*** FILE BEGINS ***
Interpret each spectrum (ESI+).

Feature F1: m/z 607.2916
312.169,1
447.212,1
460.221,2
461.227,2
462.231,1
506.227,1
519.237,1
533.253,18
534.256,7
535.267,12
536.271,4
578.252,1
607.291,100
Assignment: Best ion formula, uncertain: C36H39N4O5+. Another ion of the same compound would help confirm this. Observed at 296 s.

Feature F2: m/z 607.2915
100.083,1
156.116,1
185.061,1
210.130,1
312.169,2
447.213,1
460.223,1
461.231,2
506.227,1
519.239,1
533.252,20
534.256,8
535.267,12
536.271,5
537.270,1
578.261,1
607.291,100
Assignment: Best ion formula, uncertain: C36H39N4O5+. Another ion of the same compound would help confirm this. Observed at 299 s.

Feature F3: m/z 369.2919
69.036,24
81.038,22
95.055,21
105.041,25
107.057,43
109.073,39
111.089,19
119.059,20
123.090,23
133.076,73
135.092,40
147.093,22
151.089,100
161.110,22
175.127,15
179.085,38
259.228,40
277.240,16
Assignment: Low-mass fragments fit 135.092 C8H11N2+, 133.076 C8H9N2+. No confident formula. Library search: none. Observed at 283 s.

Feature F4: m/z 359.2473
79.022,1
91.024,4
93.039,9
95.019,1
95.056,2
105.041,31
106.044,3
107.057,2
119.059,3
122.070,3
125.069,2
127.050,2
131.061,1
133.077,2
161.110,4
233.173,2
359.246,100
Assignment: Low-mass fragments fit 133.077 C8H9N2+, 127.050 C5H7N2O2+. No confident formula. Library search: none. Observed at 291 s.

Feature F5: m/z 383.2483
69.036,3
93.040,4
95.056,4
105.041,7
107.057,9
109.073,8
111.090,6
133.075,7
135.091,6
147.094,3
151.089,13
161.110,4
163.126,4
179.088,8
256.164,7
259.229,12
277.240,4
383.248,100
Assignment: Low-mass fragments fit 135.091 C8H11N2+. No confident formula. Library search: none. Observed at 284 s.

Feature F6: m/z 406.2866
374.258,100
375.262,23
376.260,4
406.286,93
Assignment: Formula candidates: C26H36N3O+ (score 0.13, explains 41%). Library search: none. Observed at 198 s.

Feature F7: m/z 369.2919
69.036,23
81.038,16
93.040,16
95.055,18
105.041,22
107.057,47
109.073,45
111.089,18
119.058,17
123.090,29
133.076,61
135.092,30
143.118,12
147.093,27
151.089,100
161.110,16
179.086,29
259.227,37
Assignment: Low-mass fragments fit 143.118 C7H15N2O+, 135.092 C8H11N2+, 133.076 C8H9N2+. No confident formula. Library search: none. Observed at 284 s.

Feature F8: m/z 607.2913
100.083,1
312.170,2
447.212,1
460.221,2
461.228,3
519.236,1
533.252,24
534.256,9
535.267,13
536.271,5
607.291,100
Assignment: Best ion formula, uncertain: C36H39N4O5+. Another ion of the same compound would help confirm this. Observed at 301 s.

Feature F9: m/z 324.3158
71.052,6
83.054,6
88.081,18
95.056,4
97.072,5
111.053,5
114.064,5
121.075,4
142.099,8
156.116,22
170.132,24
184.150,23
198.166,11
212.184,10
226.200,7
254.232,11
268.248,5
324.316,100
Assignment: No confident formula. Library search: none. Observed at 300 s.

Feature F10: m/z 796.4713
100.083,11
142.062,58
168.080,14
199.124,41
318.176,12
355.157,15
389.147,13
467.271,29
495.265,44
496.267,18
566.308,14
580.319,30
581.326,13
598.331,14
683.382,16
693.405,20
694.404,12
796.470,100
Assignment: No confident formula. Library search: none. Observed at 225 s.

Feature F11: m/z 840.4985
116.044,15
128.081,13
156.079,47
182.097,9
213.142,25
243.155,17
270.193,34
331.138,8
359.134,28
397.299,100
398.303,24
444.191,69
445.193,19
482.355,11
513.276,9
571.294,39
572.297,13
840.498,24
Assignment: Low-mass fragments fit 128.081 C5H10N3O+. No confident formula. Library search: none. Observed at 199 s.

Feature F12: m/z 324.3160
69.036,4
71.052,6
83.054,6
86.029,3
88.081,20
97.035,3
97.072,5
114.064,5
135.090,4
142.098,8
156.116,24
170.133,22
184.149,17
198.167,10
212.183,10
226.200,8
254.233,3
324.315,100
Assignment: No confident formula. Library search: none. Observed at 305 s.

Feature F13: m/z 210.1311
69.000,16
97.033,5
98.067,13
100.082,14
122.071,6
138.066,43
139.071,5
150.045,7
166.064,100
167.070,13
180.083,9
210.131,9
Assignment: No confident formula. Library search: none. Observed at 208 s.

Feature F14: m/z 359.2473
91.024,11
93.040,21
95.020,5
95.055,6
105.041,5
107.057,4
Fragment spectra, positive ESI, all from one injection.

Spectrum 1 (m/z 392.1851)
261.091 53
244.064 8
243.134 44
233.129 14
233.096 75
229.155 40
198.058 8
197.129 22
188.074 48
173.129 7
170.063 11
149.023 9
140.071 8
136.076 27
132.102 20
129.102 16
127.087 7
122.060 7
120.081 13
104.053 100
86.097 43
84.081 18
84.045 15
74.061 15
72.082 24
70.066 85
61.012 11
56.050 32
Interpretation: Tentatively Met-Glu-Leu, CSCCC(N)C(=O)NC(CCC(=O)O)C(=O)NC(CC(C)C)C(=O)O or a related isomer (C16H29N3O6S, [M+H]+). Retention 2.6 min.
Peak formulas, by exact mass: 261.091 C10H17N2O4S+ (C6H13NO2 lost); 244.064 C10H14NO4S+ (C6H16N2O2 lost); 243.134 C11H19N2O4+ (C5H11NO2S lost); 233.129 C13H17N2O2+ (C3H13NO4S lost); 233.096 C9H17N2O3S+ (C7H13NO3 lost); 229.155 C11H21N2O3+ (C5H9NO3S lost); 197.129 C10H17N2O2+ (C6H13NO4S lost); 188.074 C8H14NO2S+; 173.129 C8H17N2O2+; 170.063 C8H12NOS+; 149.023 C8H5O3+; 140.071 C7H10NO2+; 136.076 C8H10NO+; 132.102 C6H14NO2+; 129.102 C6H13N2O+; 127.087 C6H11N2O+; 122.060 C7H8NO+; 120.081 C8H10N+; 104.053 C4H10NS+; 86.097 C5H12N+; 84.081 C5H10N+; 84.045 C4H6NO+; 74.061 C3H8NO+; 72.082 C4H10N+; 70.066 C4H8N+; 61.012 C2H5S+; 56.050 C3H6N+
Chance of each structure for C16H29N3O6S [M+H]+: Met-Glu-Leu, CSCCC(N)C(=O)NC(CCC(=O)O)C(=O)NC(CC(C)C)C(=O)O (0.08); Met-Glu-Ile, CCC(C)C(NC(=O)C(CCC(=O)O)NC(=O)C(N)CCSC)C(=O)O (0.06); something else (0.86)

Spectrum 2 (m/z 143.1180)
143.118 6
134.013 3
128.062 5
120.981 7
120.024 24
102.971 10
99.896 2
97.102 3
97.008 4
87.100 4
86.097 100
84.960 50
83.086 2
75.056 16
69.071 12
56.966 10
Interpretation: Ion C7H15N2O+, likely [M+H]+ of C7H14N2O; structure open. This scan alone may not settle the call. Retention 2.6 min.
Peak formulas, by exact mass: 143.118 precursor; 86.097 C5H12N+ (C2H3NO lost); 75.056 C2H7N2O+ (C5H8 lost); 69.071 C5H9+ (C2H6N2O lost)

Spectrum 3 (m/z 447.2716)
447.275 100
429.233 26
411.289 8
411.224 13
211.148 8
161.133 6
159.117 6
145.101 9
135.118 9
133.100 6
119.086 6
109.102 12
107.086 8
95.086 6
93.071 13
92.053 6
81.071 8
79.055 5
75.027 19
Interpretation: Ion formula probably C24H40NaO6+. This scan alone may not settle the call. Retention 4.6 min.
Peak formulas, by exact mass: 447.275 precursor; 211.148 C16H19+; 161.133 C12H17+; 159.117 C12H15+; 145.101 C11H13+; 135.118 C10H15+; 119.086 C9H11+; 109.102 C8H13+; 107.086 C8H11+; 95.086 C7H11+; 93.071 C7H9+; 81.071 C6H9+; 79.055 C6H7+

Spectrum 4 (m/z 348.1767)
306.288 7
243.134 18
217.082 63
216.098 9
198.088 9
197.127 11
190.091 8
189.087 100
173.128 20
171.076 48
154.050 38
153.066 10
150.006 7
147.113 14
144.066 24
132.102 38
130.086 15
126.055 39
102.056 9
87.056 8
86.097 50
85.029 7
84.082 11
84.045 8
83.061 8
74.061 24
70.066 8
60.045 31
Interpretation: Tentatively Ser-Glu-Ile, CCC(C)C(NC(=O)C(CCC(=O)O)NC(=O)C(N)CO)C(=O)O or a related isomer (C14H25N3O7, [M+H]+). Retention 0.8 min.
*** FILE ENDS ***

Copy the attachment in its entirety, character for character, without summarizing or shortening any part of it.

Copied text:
Interpret each spectrum (ESI+).

Feature F1: m/z 607.2916
312.169,1
447.212,1
460.221,2
461.227,2
462.231,1
506.227,1
519.237,1
533.253,18
534.256,7
535.267,12
536.271,4
578.252,1
607.291,100
Assignment: Best ion formula, uncertain: C36H39N4O5+. Another ion of the same compound would help confirm this. Observed at 296 s.

Feature F2: m/z 607.2915
100.083,1
156.116,1
185.061,1
210.130,1
312.169,2
447.213,1
460.223,1
461.231,2
506.227,1
519.239,1
533.252,20
534.256,8
535.267,12
536.271,5
537.270,1
578.261,1
607.291,100
Assignment: Best ion formula, uncertain: C36H39N4O5+. Another ion of the same compound would help confirm this. Observed at 299 s.

Feature F3: m/z 369.2919
69.036,24
81.038,22
95.055,21
105.041,25
107.057,43
109.073,39
111.089,19
119.059,20
123.090,23
133.076,73
135.092,40
147.093,22
151.089,100
161.110,22
175.127,15
179.085,38
259.228,40
277.240,16
Assignment: Low-mass fragments fit 135.092 C8H11N2+, 133.076 C8H9N2+. No confident formula. Library search: none. Observed at 283 s.

Feature F4: m/z 359.2473
79.022,1
91.024,4
93.039,9
95.019,1
95.056,2
105.041,31
106.044,3
107.057,2
119.059,3
122.070,3
125.069,2
127.050,2
131.061,1
133.077,2
161.110,4
233.173,2
359.246,100
Assignment: Low-mass fragments fit 133.077 C8H9N2+, 127.050 C5H7N2O2+. No confident formula. Library search: none. Observed at 291 s.

Feature F5: m/z 383.2483
69.036,3
93.040,4
95.056,4
105.041,7
107.057,9
109.073,8
111.090,6
133.075,7
135.091,6
147.094,3
151.089,13
161.110,4
163.126,4
179.088,8
256.164,7
259.229,12
277.240,4
383.248,100
Assignment: Low-mass fragments fit 135.091 C8H11N2+. No confident formula. Library search: none. Observed at 284 s.

Feature F6: m/z 406.2866
374.258,100
375.262,23
376.260,4
406.286,93
Assignment: Formula candidates: C26H36N3O+ (score 0.13, explains 41%). Library search: none. Observed at 198 s.

Feature F7: m/z 369.2919
69.036,23
81.038,16
93.040,16
95.055,18
105.041,22
107.057,47
109.073,45
111.089,18
119.058,17
123.090,29
133.076,61
135.092,30
143.118,12
147.093,27
151.089,100
161.110,16
179.086,29
259.227,37
Assignment: Low-mass fragments fit 143.118 C7H15N2O+, 135.092 C8H11N2+, 133.076 C8H9N2+. No confident formula. Library search: none. Observed at 284 s.

Feature F8: m/z 607.2913
100.083,1
312.170,2
447.212,1
460.221,2
461.228,3
519.236,1
533.252,24
534.256,9
535.267,13
536.271,5
607.291,100
Assignment: Best ion formula, uncertain: C36H39N4O5+. Another ion of the same compound would help confirm this. Observed at 301 s.

Feature F9: m/z 324.3158
71.052,6
83.054,6
88.081,18
95.056,4
97.072,5
111.053,5
114.064,5
121.075,4
142.099,8
156.116,22
170.132,24
184.150,23
198.166,11
212.184,10
226.200,7
254.232,11
268.248,5
324.316,100
Assignment: No confident formula. Library search: none. Observed at 300 s.

Feature F10: m/z 796.4713
100.083,11
142.062,58
168.080,14
199.124,41
318.176,12
355.157,15
389.147,13
467.271,29
495.265,44
496.267,18
566.308,14
580.319,30
581.326,13
598.331,14
683.382,16
693.405,20
694.404,12
796.470,100
Assignment: No confident formula. Library search: none. Observed at 225 s.

Feature F11: m/z 840.4985
116.044,15
128.081,13
156.079,47
182.097,9
213.142,25
243.155,17
270.193,34
331.138,8
359.134,28
397.299,100
398.303,24
444.191,69
445.193,19
482.355,11
513.276,9
571.294,39
572.297,13
840.498,24
Assignment: Low-mass fragments fit 128.081 C5H10N3O+. No confident formula. Library search: none. Observed at 199 s.

Feature F12: m/z 324.3160
69.036,4
71.052,6
83.054,6
86.029,3
88.081,20
97.035,3
97.072,5
114.064,5
135.090,4
142.098,8
156.116,24
170.133,22
184.149,17
198.167,10
212.183,10
226.200,8
254.233,3
324.315,100
Assignment: No confident formula. Library search: none. Observed at 305 s.

Feature F13: m/z 210.1311
69.000,16
97.033,5
98.067,13
100.082,14
122.071,6
138.066,43
139.071,5
150.045,7
166.064,100
167.070,13
180.083,9
210.131,9
Assignment: No confident formula. Library search: none. Observed at 208 s.

Feature F14: m/z 359.2473
91.024,11
93.040,21
95.020,5
95.055,6
105.041,5
107.057,4
Fragment spectra, positive ESI, all from one injection.

Spectrum 1 (m/z 392.1851)
261.091 53
244.064 8
243.134 44
233.129 14
233.096 75
229.155 40
198.058 8
197.129 22
188.074 48
173.129 7
170.063 11
149.023 9
140.071 8
136.076 27
132.102 20
129.102 16
127.087 7
122.060 7
120.081 13
104.053 100
86.097 43
84.081 18
84.045 15
74.061 15
72.082 24
70.066 85
61.012 11
56.050 32
Interpretation: Tentatively Met-Glu-Leu, CSCCC(N)C(=O)NC(CCC(=O)O)C(=O)NC(CC(C)C)C(=O)O or a related isomer (C16H29N3O6S, [M+H]+). Retention 2.6 min.
Peak formulas, by exact mass: 261.091 C10H17N2O4S+ (C6H13NO2 lost); 244.064 C10H14NO4S+ (C6H16N2O2 lost); 243.134 C11H19N2O4+ (C5H11NO2S lost); 233.129 C13H17N2O2+ (C3H13NO4S lost); 233.096 C9H17N2O3S+ (C7H13NO3 lost); 229.155 C11H21N2O3+ (C5H9NO3S lost); 197.129 C10H17N2O2+ (C6H13NO4S lost); 188.074 C8H14NO2S+; 173.129 C8H17N2O2+; 170.063 C8H12NOS+; 149.023 C8H5O3+; 140.071 C7H10NO2+; 136.076 C8H10NO+; 132.102 C6H14NO2+; 129.102 C6H13N2O+; 127.087 C6H11N2O+; 122.060 C7H8NO+; 120.081 C8H10N+; 104.053 C4H10NS+; 86.097 C5H12N+; 84.081 C5H10N+; 84.045 C4H6NO+; 74.061 C3H8NO+; 72.082 C4H10N+; 70.066 C4H8N+; 61.012 C2H5S+; 56.050 C3H6N+
Chance of each structure for C16H29N3O6S [M+H]+: Met-Glu-Leu, CSCCC(N)C(=O)NC(CCC(=O)O)C(=O)NC(CC(C)C)C(=O)O (0.08); Met-Glu-Ile, CCC(C)C(NC(=O)C(CCC(=O)O)NC(=O)C(N)CCSC)C(=O)O (0.06); something else (0.86)

Spectrum 2 (m/z 143.1180)
143.118 6
134.013 3
128.062 5
120.981 7
120.024 24
102.971 10
99.896 2
97.102 3
97.008 4
87.100 4
86.097 100
84.960 50
83.086 2
75.056 16
69.071 12
56.966 10
Interpretation: Ion C7H15N2O+, likely [M+H]+ of C7H14N2O; structure open. This scan alone may not settle the call. Retention 2.6 min.
Peak formulas, by exact mass: 143.118 precursor; 86.097 C5H12N+ (C2H3NO lost); 75.056 C2H7N2O+ (C5H8 lost); 69.071 C5H9+ (C2H6N2O lost)

Spectrum 3 (m/z 447.2716)
447.275 100
429.233 26
411.289 8
411.224 13
211.148 8
161.133 6
159.117 6
145.101 9
135.118 9
133.100 6
119.086 6
109.102 12
107.086 8
95.086 6
93.071 13
92.053 6
81.071 8
79.055 5
75.027 19
Interpretation: Ion formula probably C24H40NaO6+. This scan alone may not settle the call. Retention 4.6 min.
Peak formulas, by exact mass: 447.275 precursor; 211.148 C16H19+; 161.133 C12H17+; 159.117 C12H15+; 145.101 C11H13+; 135.118 C10H15+; 119.086 C9H11+; 109.102 C8H13+; 107.086 C8H11+; 95.086 C7H11+; 93.071 C7H9+; 81.071 C6H9+; 79.055 C6H7+

Spectrum 4 (m/z 348.1767)
306.288 7
243.134 18
217.082 63
216.098 9
198.088 9
197.127 11
190.091 8
189.087 100
173.128 20
171.076 48
154.050 38
153.066 10
150.006 7
147.113 14
144.066 24
132.102 38
130.086 15
126.055 39
102.056 9
87.056 8
86.097 50
85.029 7
84.082 11
84.045 8
83.061 8
74.061 24
70.066 8
60.045 31
Interpretation: Tentatively Ser-Glu-Ile, CCC(C)C(NC(=O)C(CCC(=O)O)NC(=O)C(N)CO)C(=O)O or a related isomer (C14H25N3O7, [M+H]+). Retention 0.8 min.